February 01, 2015

#28daysofwriting - it starts with one

P1030816

A confession: our team at NoTosh has had blog guilt for years, and we keep having tense conversations about why we can't better share the amazing work the team and our clients get up to.

We developed a new website two years ago, with a flurry of writing, but haven't updated it half as much as we'd want to. We all have our own individual blogs which we update when... we have a holiday. If our time is not spent in the high energy, high adrenalin of engaging with thousands of teachers at an event, or the intensity of one business leader over the table, it is in the deep troughs of loneliness and boredom that come with sitting on planes for hours, or facing off the computer screen at the home office. 

Well, I know one thing: a good idea never came out of a computer. Great ideas come out of people's heads, and they come from experiences that have provoked them, jarred them, annoyed them, made them laugh or made them cry. The most vibrant of these experiences are not found on our Facebook walls; they are in the world around us.

My colleague Tom, who came up with this idea of 28 minutes of uninterrupted writing over each of February's 28 days, has kicked off what might become a kind of 'writers' anonymous' (indeed, I've fallen off the wagon twice already in this paragraph, helping my daughter work out how to programme her Dash and Dot). A group of fellow bloggers - writers who share their stuff straightaway - who can provide the mutual kick up the backside that no-one else is going to give you.

What do I plan to do with my 28 days? I have no plan at all. Most of my writing is planned - my 60,000 words of book writing was planned. Most of it is to deadlines - while I wrote my book I underestimated the effort it would take to also write 50,000 words of a new Masters course. A large chunk of my writing just needs done (if you've had an email from me this past week, that's you).

But my 28 days of writing, no matter how much arse-kicking my fellow blogging travellers give me, does not need done, and this is no doubt what will compel me to thump out my 28 minutes, every day, without fail.

My only foreseeable challenge with this 'writers' anonymous'? My writing is akin to an alcoholic's drinking - I go cold turkey for weeks on end, but once I start, I find it hard to stop. Keeping to just one 28 minute stint a day will be the challenge.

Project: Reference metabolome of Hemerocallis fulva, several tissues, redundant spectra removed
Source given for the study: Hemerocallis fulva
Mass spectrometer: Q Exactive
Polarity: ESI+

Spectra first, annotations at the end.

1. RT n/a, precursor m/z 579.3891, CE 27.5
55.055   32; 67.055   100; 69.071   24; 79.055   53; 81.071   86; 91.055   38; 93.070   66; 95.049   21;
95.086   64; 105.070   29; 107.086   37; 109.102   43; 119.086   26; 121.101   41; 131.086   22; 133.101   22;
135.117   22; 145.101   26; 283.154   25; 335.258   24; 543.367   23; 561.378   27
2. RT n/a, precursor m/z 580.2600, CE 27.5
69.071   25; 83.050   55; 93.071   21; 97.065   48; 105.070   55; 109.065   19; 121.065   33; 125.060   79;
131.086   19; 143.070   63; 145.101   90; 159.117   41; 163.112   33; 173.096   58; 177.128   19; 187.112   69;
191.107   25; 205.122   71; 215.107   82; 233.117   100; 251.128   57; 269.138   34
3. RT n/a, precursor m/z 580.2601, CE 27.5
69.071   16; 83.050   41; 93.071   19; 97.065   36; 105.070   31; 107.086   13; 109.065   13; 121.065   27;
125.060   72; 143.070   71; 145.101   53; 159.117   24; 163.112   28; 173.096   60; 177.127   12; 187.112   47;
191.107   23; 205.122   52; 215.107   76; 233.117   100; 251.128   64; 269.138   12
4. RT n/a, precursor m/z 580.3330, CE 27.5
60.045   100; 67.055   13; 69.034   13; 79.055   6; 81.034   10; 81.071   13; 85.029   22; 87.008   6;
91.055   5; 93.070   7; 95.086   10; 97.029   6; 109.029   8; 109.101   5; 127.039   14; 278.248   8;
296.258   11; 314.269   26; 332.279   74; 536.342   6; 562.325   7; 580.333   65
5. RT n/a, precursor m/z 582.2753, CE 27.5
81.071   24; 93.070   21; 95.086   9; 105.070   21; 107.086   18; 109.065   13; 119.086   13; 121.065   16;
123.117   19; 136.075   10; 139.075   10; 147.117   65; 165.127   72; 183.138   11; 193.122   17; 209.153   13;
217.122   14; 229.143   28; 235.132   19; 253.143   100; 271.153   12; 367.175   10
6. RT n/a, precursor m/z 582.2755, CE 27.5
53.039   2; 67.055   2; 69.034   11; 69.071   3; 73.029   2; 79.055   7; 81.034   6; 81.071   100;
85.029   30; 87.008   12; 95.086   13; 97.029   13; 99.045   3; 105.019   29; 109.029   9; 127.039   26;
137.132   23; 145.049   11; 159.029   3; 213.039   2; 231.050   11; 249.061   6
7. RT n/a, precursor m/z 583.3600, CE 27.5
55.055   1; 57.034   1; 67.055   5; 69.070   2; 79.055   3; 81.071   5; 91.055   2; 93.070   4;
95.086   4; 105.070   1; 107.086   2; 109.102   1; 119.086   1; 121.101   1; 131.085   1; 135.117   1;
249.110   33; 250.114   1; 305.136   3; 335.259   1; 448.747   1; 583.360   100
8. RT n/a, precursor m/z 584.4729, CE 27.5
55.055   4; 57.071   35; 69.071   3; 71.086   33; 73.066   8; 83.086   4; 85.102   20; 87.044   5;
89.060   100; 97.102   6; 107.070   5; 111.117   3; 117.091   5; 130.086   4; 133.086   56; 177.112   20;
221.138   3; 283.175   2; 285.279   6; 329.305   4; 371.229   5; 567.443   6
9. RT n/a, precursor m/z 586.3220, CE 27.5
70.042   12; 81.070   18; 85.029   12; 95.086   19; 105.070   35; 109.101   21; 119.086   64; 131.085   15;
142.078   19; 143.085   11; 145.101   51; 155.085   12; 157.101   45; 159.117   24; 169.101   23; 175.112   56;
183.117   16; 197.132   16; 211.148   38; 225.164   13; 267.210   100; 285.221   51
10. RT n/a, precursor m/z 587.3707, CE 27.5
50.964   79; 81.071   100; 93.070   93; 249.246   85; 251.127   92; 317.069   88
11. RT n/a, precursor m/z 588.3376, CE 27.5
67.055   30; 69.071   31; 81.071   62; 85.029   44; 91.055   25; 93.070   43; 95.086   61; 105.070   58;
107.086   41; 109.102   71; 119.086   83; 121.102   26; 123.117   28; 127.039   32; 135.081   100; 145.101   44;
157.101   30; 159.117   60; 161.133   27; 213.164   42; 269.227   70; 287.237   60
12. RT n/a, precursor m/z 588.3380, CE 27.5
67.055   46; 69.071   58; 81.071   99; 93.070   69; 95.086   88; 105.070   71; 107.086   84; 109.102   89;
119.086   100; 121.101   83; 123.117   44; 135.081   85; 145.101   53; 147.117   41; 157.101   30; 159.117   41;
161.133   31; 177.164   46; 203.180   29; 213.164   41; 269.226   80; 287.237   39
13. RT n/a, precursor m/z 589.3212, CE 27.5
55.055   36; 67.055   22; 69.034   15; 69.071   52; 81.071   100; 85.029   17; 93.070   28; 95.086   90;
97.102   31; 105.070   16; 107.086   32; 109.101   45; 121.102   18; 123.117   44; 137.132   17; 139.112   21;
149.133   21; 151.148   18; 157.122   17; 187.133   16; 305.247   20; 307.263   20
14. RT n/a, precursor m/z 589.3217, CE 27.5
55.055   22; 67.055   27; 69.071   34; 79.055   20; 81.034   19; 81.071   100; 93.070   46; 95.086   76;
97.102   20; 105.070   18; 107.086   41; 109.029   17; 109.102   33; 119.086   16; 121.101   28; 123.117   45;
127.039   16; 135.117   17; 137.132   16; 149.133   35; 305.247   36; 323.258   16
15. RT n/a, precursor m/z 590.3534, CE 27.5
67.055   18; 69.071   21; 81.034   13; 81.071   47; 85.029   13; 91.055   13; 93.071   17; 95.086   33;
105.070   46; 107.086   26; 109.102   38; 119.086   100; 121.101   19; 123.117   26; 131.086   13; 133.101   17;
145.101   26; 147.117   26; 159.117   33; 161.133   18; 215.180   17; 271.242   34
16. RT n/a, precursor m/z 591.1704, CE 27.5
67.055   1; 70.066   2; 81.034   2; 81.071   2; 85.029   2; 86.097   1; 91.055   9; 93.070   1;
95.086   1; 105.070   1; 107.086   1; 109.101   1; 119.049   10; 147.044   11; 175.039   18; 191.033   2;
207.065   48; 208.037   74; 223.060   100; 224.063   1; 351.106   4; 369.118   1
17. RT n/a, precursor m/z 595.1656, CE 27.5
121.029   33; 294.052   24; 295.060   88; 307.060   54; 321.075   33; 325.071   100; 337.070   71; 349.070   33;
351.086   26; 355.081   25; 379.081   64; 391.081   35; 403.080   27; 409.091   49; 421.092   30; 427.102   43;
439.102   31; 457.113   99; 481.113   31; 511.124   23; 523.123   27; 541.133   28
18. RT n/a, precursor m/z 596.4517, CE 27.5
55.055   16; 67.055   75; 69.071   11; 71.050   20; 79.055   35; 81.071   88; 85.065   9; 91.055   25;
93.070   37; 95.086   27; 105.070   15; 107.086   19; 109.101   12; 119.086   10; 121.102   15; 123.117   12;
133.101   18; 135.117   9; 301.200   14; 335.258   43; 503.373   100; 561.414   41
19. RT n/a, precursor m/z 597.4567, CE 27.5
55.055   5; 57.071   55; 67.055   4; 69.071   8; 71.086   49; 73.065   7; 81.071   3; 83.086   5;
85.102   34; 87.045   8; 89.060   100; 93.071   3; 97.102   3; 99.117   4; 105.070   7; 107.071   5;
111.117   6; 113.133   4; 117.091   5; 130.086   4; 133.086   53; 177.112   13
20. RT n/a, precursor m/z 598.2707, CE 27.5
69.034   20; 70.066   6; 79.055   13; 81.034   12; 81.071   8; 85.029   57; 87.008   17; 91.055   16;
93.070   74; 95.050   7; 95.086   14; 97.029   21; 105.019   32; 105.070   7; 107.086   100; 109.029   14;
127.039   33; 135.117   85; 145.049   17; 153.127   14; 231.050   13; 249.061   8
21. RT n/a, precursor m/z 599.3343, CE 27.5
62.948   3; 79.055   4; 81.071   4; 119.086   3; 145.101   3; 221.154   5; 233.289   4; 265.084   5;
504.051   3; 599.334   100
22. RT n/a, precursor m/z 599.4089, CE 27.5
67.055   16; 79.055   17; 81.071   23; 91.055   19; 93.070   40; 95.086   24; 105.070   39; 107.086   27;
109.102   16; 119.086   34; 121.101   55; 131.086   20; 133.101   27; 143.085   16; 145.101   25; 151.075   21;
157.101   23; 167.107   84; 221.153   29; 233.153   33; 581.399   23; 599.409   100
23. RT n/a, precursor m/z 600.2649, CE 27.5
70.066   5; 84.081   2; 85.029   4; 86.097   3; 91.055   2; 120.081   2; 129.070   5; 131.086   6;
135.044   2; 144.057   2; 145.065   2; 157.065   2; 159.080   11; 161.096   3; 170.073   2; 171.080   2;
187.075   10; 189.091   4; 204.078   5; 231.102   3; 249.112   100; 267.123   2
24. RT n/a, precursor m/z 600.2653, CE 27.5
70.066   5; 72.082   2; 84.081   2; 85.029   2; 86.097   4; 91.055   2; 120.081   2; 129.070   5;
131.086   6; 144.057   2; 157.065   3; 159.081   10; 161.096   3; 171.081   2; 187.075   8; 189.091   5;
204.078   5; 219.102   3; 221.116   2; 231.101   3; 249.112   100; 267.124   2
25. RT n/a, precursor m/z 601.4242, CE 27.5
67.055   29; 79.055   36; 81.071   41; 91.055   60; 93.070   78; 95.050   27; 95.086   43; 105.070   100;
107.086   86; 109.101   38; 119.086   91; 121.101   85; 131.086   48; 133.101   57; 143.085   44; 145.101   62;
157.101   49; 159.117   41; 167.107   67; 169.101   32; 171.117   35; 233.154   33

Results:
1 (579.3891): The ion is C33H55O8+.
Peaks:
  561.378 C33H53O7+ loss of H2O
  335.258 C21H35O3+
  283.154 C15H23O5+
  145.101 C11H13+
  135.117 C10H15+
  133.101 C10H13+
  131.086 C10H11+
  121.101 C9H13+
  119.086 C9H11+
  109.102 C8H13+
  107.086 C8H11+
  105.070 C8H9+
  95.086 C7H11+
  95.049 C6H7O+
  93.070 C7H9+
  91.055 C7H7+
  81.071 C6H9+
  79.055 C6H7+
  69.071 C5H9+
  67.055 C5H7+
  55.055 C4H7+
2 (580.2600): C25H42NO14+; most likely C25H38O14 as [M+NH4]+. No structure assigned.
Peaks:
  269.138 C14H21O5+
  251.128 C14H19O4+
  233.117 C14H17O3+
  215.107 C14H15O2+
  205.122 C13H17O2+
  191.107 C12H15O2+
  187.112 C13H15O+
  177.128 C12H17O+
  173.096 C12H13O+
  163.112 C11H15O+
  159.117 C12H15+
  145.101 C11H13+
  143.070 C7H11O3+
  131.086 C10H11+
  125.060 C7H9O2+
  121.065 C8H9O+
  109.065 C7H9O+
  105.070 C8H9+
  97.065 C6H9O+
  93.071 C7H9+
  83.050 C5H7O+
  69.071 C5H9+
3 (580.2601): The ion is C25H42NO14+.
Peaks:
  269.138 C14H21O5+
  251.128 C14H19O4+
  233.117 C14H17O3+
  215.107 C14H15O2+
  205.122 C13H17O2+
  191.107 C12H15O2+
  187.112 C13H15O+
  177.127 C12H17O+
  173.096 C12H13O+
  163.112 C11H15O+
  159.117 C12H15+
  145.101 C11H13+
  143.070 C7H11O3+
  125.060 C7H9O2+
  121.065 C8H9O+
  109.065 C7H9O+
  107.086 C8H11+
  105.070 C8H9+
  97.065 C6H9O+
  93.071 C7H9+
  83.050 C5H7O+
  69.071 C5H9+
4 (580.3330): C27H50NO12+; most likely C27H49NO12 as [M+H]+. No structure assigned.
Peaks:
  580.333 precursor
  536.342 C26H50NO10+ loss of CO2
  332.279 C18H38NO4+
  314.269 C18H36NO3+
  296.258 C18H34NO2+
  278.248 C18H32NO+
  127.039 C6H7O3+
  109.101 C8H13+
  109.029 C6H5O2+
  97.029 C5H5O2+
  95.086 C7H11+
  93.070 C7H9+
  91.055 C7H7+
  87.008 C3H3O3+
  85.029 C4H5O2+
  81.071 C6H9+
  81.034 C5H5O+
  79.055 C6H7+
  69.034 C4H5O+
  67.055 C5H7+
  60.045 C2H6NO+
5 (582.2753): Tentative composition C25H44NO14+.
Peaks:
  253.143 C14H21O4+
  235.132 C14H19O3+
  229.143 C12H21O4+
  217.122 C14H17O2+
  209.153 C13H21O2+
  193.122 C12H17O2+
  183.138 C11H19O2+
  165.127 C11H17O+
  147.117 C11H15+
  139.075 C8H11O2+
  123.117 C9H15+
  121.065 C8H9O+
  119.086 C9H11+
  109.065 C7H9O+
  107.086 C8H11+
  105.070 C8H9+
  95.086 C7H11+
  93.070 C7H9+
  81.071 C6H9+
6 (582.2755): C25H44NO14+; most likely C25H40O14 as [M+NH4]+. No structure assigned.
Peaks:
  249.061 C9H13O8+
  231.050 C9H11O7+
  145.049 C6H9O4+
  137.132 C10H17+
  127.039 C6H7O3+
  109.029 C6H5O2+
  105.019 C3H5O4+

Here endeth the lesson / the first 28 minutes.

January 27, 2015

When you innovate are you a puzzle builder or quilt maker?

When you don't 'get' something, when there's something you've not got that gets in the way of building your idea, do you put your hands up and wait until the next piece in your puzzle becomes available, or do you just make stuff happen with the resources you've got - are you a puzzle maker who struggles when a piece is missing or a quilt maker who makes the best out of what you have? Tina Seelig explains this wonderful metaphor further. My own book, How To Come Up With Great Ideas and Actually Make Them Happen, provides hundreds of tools and skillsets you can use and develop to make the most happen with what you have.

January 26, 2015

When is the point catastrophes can be avoided?

Kxcover

One simple delay doesn't a catastrophe make. But when work elsewhere affects your team's workflow, unknown to you, and new technologies don't quite fit within the system, you can very quickly pay the price. 

The trainspotter in me enjoyed reading John Bull's dissection of the Christmas travel woes incurred as a result of otherwise 'normal' festive engineering works. For those outside the UK and insulated from this local news, thousands of trains and tens of thousands of passengers experienced horrendous delays and cancellations at one of London's key railway stations as a result of engineering works running over.

Bull's post outlines a series of poor management and leadership decisions, mostly based on the challenge of predicting likely scenarios in the hours and days ahead. Leaders in every walk of life face similar prediction challenges.

But as I read this I wondered where my own red flag would have appeared. What about you?